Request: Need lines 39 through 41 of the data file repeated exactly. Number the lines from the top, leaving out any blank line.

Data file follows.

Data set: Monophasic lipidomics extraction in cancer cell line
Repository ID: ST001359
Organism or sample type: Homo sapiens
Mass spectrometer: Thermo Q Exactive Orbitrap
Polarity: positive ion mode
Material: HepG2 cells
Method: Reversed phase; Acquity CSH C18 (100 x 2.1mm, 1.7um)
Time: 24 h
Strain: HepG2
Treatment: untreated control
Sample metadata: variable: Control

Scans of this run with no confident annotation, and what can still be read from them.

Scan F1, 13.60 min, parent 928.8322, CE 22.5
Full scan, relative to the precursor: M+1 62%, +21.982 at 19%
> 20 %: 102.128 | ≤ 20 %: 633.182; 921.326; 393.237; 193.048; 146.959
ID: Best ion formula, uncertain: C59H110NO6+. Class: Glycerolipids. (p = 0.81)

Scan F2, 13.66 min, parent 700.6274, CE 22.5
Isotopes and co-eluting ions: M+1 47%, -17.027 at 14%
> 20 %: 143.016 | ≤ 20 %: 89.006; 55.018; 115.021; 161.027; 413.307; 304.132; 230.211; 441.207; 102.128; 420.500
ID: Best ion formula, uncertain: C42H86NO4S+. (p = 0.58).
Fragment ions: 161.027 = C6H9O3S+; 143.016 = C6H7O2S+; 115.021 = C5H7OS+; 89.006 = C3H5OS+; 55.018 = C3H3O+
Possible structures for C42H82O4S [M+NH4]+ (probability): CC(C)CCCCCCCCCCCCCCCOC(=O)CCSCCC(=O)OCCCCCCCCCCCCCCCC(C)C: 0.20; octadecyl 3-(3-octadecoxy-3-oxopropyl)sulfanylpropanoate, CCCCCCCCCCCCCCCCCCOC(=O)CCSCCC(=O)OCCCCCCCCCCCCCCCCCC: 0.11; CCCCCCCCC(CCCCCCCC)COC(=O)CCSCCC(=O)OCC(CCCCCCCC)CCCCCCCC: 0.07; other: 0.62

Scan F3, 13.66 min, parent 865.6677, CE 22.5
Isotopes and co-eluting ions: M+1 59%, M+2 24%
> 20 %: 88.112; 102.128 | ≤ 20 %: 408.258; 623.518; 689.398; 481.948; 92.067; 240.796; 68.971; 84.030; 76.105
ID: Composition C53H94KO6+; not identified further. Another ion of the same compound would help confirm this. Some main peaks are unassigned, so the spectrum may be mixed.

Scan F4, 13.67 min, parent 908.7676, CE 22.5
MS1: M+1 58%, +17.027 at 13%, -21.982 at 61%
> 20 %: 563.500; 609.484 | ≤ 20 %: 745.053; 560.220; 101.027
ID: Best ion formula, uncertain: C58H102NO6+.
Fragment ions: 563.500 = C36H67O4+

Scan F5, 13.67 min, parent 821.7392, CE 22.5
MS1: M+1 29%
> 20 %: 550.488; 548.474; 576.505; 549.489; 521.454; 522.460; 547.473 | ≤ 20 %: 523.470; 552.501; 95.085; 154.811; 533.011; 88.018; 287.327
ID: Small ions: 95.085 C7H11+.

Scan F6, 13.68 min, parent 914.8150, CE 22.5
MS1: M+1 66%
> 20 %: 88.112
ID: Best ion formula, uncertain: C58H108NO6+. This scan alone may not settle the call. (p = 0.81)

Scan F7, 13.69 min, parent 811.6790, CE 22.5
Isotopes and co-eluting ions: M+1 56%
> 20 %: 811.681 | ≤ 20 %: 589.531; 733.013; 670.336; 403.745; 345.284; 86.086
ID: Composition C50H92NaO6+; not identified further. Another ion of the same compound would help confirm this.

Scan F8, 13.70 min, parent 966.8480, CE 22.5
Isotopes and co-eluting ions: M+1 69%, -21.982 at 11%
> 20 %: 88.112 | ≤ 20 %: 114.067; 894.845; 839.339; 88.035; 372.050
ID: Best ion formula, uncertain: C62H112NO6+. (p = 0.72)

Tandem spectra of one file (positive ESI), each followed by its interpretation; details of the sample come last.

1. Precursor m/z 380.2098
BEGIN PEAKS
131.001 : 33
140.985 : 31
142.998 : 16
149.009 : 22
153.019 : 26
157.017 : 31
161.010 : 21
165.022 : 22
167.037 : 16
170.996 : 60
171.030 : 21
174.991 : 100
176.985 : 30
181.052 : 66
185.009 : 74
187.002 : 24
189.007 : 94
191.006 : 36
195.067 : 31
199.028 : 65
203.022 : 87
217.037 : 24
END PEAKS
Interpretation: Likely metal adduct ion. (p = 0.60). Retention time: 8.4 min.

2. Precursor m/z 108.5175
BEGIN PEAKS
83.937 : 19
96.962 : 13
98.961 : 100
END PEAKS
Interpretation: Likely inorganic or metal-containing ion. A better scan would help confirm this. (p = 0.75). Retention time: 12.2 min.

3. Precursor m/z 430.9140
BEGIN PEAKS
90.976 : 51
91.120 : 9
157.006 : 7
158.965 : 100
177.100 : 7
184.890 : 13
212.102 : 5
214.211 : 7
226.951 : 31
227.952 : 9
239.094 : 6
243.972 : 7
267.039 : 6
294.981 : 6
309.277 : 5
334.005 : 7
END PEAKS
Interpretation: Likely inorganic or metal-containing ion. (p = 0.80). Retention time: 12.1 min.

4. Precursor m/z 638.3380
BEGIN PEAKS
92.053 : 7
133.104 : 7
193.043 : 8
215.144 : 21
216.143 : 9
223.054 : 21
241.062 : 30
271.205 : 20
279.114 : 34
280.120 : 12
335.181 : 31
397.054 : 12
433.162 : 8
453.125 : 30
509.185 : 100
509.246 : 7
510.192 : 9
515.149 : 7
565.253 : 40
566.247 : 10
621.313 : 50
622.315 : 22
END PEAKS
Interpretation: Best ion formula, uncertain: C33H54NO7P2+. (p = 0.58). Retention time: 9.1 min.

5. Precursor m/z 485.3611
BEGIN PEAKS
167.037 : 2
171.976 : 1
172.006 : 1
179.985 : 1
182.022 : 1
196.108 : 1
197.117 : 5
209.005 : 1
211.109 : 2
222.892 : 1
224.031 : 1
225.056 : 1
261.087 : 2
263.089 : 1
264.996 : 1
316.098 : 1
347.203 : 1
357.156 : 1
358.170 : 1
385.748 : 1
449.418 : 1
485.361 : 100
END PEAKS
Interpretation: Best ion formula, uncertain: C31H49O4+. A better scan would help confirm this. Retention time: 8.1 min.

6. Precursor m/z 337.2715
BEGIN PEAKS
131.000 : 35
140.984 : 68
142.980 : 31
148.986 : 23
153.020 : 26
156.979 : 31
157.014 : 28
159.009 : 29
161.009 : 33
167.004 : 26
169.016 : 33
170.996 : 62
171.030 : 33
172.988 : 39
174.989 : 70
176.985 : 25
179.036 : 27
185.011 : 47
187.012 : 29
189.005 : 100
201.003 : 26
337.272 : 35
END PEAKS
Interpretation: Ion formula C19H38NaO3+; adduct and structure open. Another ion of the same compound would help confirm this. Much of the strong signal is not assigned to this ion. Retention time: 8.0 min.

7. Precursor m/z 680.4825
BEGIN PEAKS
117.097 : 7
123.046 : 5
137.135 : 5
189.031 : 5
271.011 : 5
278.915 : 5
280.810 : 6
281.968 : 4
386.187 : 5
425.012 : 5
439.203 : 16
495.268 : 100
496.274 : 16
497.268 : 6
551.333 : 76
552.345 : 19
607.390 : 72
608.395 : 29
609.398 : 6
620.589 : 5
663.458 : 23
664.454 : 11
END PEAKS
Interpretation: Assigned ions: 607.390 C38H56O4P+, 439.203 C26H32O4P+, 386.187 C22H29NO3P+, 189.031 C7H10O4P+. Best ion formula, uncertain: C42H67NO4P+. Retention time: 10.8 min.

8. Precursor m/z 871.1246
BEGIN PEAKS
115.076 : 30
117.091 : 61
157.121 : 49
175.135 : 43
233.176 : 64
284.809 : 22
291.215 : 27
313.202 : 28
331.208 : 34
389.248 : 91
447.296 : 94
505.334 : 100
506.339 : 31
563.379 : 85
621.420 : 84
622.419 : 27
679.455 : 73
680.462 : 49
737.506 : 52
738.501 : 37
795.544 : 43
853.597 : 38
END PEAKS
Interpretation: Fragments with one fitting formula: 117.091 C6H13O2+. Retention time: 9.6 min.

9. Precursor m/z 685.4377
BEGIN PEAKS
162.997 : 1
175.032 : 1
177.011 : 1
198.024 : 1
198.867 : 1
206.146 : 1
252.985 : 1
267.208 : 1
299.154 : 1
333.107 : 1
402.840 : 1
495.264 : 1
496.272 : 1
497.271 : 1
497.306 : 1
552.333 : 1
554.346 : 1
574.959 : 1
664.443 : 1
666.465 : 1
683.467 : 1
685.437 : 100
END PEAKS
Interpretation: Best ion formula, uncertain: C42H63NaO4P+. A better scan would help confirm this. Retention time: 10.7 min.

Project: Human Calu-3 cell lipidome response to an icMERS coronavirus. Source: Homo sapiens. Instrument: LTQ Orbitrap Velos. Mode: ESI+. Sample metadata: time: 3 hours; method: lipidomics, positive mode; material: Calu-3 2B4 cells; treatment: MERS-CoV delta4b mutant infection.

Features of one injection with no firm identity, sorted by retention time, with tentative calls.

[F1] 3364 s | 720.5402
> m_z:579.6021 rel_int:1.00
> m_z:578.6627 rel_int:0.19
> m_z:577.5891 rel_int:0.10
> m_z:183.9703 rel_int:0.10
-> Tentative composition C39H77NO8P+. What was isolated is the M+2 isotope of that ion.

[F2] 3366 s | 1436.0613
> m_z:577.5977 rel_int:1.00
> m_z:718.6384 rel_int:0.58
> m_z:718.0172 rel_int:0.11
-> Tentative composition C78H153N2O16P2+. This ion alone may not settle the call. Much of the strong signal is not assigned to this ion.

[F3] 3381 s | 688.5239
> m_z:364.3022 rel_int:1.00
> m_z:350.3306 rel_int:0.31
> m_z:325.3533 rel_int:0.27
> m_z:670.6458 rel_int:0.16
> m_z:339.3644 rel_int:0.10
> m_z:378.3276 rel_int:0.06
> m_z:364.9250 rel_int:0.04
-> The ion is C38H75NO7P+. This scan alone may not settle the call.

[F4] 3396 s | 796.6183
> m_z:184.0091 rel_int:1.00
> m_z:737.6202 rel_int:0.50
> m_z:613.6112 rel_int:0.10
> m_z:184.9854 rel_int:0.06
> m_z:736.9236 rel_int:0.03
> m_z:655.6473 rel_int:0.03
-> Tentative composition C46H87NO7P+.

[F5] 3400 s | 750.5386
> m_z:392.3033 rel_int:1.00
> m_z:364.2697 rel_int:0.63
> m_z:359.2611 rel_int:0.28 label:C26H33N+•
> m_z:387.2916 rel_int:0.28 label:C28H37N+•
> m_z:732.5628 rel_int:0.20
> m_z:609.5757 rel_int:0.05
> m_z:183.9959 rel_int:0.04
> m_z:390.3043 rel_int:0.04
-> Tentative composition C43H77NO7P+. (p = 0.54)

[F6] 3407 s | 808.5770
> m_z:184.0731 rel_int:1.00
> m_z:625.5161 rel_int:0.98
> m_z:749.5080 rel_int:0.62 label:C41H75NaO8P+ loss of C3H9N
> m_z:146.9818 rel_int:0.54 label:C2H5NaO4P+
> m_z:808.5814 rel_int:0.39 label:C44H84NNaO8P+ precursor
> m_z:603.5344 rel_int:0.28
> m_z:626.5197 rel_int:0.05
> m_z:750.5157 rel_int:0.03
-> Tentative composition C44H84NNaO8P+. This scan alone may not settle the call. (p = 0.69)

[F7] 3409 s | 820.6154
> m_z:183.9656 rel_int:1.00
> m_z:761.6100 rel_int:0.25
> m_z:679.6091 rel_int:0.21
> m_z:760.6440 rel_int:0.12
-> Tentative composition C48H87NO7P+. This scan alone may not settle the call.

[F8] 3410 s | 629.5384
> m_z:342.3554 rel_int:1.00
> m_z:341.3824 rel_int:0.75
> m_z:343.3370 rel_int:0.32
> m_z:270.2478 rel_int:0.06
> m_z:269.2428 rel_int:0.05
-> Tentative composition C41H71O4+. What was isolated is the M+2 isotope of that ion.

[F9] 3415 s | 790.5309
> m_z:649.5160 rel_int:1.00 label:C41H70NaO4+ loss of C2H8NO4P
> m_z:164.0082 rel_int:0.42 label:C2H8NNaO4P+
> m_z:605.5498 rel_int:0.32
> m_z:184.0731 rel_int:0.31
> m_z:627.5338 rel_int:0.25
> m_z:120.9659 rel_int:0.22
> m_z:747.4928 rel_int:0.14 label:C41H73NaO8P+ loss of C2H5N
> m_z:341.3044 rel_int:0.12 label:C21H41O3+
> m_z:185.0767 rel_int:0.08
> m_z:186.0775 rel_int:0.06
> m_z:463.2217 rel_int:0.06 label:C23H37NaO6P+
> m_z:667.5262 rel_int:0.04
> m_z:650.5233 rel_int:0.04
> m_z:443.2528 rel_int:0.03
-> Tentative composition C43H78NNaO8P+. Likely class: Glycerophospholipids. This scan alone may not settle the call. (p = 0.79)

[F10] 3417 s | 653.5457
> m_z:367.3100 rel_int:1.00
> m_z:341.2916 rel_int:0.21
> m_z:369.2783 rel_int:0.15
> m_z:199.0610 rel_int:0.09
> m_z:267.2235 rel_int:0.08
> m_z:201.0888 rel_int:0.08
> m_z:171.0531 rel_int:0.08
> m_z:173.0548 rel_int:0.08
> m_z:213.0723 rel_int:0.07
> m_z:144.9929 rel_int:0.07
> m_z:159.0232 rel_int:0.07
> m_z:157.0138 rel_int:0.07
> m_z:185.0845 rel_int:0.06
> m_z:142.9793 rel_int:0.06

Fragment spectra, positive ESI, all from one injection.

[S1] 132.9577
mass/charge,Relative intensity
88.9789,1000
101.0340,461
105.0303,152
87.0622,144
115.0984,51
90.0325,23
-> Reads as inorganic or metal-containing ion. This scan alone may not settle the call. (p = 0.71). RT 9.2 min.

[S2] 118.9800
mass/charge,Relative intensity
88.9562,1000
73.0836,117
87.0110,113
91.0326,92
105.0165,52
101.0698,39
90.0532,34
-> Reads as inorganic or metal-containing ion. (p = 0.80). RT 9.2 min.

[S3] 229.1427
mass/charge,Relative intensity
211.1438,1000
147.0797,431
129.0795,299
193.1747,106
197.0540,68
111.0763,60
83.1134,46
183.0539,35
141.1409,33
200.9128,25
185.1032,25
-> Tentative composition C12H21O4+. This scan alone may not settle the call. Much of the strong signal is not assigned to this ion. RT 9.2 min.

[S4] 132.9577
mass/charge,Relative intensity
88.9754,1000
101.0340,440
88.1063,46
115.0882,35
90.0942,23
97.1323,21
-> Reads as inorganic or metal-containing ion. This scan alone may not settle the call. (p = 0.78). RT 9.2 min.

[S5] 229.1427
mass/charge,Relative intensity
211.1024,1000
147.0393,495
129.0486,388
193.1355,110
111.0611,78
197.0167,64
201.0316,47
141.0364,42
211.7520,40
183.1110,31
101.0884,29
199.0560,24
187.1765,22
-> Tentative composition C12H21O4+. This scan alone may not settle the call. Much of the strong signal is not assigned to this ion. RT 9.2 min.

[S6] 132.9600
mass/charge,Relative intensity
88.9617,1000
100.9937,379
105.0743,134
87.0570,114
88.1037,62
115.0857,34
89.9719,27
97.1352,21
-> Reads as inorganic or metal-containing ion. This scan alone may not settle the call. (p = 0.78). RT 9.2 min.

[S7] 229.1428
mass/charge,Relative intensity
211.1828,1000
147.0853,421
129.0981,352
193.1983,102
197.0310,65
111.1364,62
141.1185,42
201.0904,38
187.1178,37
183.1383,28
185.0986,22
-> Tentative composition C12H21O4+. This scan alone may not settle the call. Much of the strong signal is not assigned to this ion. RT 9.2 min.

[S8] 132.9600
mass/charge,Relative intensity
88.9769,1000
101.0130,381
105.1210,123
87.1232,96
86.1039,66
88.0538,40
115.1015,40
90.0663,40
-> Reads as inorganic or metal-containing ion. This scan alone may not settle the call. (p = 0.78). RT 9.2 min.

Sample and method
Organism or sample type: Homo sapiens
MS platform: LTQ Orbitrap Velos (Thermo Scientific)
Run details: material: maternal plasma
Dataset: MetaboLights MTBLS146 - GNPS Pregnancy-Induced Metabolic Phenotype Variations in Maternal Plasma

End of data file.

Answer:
ID: Best ion formula, uncertain: C58H108NO6+. This scan alone may not settle the call. (p = 0.81)

Scan F7, 13.69 min, parent 811.6790, CE 22.5
Isotopes and co-eluting ions: M+1 56%